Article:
Hough premiere proves engaging but luminous Vaughan Williams takes the prize with Runnicles, Utah Symphony

Sat Jan 13, 2024 at 12:18 pm
Steven Hough performed the world premiere of his Piano Concerto with Donald Runnicles and the Utah Symphony Friday night at Abravanel Hall.

It was an auspicious evening at Abravanel Hall on Friday as two knights of the British Empire—Sir Stephen Hough and Sir Donald Runnicles—collaborated with the Utah Symphony on a highly anticipated world premiere.

The illustrious British pianist Hough, long a favorite in Salt Lake City, dazzled once again in his self-penned Piano Concerto, subtitled “The World of Yesterday.” The piece had its beginnings as a film score during pandemic lockdown. When the movie project didn’t pan out, Hough saw an opportunity to join the ranks of pianist-composers who wrote concertos as solo vehicles—which, he pointed out, was the norm until around the 1940s.

The twenty-minute, single-movement “World of Yesterday” is not programmatic, though vestiges of the movie’s plot—mysterious Austrian baroness commissions concerto from young American composer, with a possible Bluebeard twist—survive in its two principal themes. The first, which Hough described as “white keys, open skies,” is vaguely reminiscent of Aaron Copland; the second, a decadent waltz, nods to the high drama and rich orchestration of Erich Wolfgang Korngold.

Most impressive is Hough’s inventive development of the “open skies” theme, which flowers into an extended cadenza that anchors the first section of the work. The movie’s haughty baroness came to life in the lavish waltz variations in the second section, where Hough generously foregrounded various sections of the orchestra by turns, including some delightful moments for the xylophone. A frantic tarantella (perhaps a chase scene in the original screenplay?) brought the piece to an exhilarating close.

Donald Runnicles and Stephen Hough post-performance. Photo: Seth Ian Mower

A blockbuster performance from Hough is almost a given, and sure enough, his technical and expressive gifts were on full display Friday. The eminent Scottish conductor Runnicles, making an impressive local debut, led the orchestra in a supporting performance full of color and life. As an encore, Hough offered a poetic performance of the Northumbrian folk song “Blow the Wind Southerly.”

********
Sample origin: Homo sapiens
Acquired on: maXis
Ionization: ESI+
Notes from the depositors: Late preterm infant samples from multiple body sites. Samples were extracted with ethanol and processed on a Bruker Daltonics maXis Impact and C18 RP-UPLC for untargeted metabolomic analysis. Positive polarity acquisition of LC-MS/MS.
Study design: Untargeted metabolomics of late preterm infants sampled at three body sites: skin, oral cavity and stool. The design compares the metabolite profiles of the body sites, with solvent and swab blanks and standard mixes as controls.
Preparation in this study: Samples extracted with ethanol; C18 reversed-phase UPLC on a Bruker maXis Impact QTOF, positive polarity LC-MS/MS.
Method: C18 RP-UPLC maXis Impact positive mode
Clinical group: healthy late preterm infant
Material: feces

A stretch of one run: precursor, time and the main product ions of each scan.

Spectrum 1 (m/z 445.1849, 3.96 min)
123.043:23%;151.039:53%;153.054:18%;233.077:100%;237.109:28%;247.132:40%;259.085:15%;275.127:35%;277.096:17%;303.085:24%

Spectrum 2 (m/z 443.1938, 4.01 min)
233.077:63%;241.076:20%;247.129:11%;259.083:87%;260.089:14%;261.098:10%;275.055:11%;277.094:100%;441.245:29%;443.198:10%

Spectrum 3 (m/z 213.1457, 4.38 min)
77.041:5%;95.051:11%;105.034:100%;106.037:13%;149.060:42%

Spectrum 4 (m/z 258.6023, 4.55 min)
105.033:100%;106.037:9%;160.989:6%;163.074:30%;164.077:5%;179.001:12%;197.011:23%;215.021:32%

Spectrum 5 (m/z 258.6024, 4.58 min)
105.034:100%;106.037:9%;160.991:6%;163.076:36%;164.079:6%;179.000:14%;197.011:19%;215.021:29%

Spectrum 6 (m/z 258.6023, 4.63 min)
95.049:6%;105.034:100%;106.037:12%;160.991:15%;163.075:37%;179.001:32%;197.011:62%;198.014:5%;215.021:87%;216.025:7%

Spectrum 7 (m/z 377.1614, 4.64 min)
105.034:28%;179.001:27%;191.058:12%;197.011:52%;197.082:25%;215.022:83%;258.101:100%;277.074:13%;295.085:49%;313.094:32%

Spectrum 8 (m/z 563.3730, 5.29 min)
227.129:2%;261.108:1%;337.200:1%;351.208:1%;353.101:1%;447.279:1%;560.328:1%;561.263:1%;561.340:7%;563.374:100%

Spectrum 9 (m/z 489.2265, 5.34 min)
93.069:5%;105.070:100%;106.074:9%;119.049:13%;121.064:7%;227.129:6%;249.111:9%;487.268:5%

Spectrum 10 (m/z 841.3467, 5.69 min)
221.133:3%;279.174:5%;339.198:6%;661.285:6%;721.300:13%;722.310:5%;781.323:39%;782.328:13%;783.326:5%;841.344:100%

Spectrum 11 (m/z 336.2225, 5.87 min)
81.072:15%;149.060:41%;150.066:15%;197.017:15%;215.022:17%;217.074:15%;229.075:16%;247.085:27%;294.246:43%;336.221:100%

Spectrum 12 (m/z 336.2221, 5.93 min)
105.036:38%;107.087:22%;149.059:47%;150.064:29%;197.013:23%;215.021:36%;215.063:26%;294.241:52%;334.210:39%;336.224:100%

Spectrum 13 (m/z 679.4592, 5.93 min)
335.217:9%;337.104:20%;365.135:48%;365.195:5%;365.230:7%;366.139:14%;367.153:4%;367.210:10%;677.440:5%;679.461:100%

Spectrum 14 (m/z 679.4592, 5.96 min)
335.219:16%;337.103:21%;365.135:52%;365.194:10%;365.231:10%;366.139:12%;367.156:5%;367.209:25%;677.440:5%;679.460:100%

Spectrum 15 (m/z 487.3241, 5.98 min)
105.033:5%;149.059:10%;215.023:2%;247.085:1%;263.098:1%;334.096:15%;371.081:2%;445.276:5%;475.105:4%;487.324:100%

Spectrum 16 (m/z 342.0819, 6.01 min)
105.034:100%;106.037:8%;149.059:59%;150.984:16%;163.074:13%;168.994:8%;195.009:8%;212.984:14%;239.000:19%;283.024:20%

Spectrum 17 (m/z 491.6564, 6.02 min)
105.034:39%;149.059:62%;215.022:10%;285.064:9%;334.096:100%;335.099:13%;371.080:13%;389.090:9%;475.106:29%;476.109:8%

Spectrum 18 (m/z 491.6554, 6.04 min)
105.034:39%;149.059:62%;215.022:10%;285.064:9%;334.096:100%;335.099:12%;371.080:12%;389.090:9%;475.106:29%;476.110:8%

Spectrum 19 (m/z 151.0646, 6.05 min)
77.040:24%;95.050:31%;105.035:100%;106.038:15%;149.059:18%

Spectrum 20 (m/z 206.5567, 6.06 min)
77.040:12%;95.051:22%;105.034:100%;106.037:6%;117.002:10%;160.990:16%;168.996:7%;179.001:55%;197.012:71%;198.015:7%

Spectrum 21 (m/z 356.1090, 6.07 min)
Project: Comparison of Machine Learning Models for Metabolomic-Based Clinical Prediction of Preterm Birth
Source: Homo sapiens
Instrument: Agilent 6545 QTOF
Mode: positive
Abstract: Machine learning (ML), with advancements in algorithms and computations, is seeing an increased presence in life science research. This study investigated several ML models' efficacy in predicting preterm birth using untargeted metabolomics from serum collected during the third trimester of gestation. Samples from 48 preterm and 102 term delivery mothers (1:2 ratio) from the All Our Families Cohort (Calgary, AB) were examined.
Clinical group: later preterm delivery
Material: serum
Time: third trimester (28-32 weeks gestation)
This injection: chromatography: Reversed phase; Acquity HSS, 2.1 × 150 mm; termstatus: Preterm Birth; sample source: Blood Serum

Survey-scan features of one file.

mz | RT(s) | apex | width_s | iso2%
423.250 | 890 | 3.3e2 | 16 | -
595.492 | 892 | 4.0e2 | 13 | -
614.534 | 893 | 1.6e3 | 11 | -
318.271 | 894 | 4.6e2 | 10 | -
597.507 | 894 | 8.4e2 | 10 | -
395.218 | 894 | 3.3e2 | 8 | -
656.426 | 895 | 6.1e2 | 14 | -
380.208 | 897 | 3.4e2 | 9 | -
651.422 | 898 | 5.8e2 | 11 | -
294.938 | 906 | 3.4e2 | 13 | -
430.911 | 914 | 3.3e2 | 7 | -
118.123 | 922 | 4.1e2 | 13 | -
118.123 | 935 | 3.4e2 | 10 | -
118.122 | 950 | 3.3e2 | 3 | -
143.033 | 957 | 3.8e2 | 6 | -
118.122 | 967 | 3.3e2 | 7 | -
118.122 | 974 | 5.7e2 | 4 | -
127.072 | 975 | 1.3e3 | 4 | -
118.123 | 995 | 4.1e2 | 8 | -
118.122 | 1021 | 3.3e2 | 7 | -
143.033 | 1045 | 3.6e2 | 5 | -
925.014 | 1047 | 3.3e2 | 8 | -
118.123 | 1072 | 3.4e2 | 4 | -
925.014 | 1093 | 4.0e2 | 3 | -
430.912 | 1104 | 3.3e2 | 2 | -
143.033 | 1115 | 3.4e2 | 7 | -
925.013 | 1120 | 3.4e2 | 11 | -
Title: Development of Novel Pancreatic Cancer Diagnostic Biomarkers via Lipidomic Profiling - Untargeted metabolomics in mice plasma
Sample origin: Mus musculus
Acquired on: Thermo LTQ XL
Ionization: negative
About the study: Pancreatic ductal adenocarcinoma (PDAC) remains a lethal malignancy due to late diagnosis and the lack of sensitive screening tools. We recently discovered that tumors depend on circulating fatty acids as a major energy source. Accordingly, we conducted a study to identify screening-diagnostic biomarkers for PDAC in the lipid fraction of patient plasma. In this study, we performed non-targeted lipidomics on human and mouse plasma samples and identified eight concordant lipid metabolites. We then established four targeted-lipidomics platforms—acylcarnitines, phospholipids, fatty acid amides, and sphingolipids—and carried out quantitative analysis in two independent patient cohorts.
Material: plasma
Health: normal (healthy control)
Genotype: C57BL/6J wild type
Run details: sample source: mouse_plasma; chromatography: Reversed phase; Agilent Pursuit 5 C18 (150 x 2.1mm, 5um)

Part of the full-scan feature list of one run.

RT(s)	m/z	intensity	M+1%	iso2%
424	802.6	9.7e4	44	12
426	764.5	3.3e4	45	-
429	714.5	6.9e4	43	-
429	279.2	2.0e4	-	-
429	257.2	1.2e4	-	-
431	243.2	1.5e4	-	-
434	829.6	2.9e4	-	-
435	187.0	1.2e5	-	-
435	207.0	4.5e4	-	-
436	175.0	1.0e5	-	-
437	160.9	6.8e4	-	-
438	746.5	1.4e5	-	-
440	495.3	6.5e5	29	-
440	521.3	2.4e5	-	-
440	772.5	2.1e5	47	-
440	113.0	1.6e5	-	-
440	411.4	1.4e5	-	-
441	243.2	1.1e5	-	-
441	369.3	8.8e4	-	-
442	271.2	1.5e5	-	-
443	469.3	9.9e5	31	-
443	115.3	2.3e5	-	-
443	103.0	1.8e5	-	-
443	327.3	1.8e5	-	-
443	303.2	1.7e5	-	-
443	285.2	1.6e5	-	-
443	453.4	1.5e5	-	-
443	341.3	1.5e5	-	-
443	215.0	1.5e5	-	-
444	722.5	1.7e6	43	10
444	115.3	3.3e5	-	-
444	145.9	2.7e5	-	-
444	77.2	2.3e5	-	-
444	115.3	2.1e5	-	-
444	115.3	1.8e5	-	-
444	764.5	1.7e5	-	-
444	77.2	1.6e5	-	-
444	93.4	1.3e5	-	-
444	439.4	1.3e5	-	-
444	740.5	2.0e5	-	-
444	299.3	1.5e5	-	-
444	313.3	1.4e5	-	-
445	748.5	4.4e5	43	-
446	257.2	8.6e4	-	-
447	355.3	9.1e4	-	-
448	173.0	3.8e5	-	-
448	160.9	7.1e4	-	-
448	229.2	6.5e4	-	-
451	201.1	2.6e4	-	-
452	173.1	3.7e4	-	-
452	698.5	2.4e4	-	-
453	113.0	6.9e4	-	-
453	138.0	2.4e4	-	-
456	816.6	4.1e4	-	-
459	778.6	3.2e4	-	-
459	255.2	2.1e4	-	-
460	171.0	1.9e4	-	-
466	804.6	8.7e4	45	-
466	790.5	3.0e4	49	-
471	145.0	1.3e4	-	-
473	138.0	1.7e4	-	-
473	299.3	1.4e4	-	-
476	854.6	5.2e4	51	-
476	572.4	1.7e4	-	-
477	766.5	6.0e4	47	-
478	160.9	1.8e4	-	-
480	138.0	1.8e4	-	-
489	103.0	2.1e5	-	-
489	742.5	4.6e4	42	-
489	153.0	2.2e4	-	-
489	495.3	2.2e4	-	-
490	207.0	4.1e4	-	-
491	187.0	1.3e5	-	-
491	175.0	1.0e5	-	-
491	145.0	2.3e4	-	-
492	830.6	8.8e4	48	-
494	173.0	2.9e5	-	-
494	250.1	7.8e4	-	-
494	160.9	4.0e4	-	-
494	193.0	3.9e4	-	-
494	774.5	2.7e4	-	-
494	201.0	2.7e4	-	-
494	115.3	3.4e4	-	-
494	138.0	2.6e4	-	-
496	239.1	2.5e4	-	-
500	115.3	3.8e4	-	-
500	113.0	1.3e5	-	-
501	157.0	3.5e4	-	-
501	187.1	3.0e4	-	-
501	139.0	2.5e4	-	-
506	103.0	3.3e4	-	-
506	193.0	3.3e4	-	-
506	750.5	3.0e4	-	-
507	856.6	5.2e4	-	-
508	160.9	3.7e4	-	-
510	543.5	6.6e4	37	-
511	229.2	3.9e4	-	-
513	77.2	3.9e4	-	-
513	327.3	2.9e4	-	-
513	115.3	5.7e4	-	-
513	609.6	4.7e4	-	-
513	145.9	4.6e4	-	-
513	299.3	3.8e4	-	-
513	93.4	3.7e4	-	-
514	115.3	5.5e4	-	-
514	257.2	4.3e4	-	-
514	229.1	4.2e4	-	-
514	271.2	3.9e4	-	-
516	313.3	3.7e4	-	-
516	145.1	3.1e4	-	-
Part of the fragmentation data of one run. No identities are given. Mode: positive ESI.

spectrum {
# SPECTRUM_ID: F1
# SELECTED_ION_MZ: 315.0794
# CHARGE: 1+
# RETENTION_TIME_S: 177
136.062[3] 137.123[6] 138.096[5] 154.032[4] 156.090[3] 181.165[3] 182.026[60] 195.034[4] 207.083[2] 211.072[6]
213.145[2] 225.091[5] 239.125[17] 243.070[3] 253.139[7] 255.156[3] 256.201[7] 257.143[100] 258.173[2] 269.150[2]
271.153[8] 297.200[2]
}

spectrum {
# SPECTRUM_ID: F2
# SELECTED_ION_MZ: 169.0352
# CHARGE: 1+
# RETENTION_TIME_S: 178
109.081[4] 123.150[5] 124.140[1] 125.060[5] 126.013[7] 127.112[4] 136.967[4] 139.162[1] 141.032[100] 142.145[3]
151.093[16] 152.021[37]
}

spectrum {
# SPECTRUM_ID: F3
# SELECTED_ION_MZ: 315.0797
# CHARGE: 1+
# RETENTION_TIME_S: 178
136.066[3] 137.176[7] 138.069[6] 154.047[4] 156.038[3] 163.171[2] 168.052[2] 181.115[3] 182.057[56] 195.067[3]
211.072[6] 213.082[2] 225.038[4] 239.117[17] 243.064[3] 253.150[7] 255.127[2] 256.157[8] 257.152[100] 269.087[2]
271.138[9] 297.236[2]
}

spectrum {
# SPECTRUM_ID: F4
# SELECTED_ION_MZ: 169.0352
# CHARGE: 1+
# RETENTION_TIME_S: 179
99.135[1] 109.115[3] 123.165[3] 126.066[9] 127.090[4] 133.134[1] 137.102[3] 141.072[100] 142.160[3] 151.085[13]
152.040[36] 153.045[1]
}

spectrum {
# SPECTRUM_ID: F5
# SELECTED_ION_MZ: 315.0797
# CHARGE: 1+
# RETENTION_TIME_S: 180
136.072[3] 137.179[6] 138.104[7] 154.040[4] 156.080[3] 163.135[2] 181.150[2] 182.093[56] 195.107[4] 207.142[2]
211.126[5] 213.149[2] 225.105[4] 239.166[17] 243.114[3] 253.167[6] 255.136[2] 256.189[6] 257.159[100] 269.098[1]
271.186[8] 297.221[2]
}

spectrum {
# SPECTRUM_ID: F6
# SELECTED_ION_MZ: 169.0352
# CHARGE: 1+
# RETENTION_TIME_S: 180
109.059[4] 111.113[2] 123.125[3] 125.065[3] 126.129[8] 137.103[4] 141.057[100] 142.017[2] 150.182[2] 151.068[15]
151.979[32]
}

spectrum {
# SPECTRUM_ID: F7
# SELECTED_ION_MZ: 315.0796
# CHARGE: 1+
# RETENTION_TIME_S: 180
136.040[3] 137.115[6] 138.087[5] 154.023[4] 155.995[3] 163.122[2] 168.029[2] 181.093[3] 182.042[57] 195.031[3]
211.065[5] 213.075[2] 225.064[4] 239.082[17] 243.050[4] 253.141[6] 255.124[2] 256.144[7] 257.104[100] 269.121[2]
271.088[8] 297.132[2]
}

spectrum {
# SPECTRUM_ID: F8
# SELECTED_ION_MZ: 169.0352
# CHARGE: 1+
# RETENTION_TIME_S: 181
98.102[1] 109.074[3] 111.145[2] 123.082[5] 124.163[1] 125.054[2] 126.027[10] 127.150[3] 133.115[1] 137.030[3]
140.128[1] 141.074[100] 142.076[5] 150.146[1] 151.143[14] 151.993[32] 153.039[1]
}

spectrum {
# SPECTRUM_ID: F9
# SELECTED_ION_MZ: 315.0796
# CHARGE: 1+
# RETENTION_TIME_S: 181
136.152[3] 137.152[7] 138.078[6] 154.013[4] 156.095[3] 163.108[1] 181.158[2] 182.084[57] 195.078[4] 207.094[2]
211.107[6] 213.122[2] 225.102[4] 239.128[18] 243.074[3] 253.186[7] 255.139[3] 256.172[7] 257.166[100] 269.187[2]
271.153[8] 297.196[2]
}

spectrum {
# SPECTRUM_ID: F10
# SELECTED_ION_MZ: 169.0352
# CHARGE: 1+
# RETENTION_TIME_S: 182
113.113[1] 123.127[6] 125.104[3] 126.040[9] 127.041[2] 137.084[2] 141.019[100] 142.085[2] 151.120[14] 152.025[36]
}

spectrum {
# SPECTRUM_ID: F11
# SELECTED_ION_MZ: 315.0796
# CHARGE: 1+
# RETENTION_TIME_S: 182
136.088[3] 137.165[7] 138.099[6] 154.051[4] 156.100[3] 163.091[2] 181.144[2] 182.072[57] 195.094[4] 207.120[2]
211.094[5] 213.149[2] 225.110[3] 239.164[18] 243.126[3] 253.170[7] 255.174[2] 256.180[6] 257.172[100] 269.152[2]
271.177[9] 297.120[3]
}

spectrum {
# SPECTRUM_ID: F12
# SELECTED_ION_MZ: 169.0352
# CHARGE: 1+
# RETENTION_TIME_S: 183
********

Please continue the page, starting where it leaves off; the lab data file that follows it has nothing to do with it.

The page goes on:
As exciting as it was to experience the premiere of such an engaging concerto, the evening’s emotional high point came after intermission with a sublime performance of Ralph Vaughan Williams’ Symphony No. 5.

Donald Runnicles conducted the Utah Symphony in music of Elgar, Hough and Vaughan Williams Friday night.

Though Vaughan Williams eschewed labels for this symphony, biographer Michael Kennedy dubbed it “the Symphony of the Celestial City”—presumably a nod to the composer’s then-in-progress opera of The Pilgrim’s Progress, from which much of the work’s thematic material derives. 

Friday’s performance under Runnicles’ baton was heavenly indeed, deeply nostalgic but also brimming with humanity and hope. Phrases, movements and overall architecture were thoughtfully shaped. Particularly memorable was the third movement, bookended by some exquisite playing from the woodwinds and an uplifting solo from concertmaster Madeline Adkins. The attentive Abravanel Hall audience sat in appreciative silence at each movement’s close, soaking in this healing musical balm.

The concert opened with a warm-hearted performance of Edward Elgar’s Cockaigne, a 15-minute slice of life in Edwardian London. Placid interludes were interspersed throughout the bright bustle, giving the impression of strolling through a garden or park before stepping out again onto the busy street.

The program will be repeated 7:30 p.m. Saturday. utahsymphony.org

One Response to “Hough premiere proves engaging but luminous Vaughan Williams takes the prize with Runnicles, Utah Symphony”

  1. Posted Jan 14, 2024 at 11:35 am by Moselle Eugen

    Vaughan Williams’ Symphony No.5 is one of the great 5ths – and woefully under-represented in the major halls.

    Donald Runnicles and the orchestra were superb in these concerts. He is unlikely to be a candidate for the music director position, but it would be nice to see him return. Perhaps in Vaughan Williams’ 2nd or 3rd symphony?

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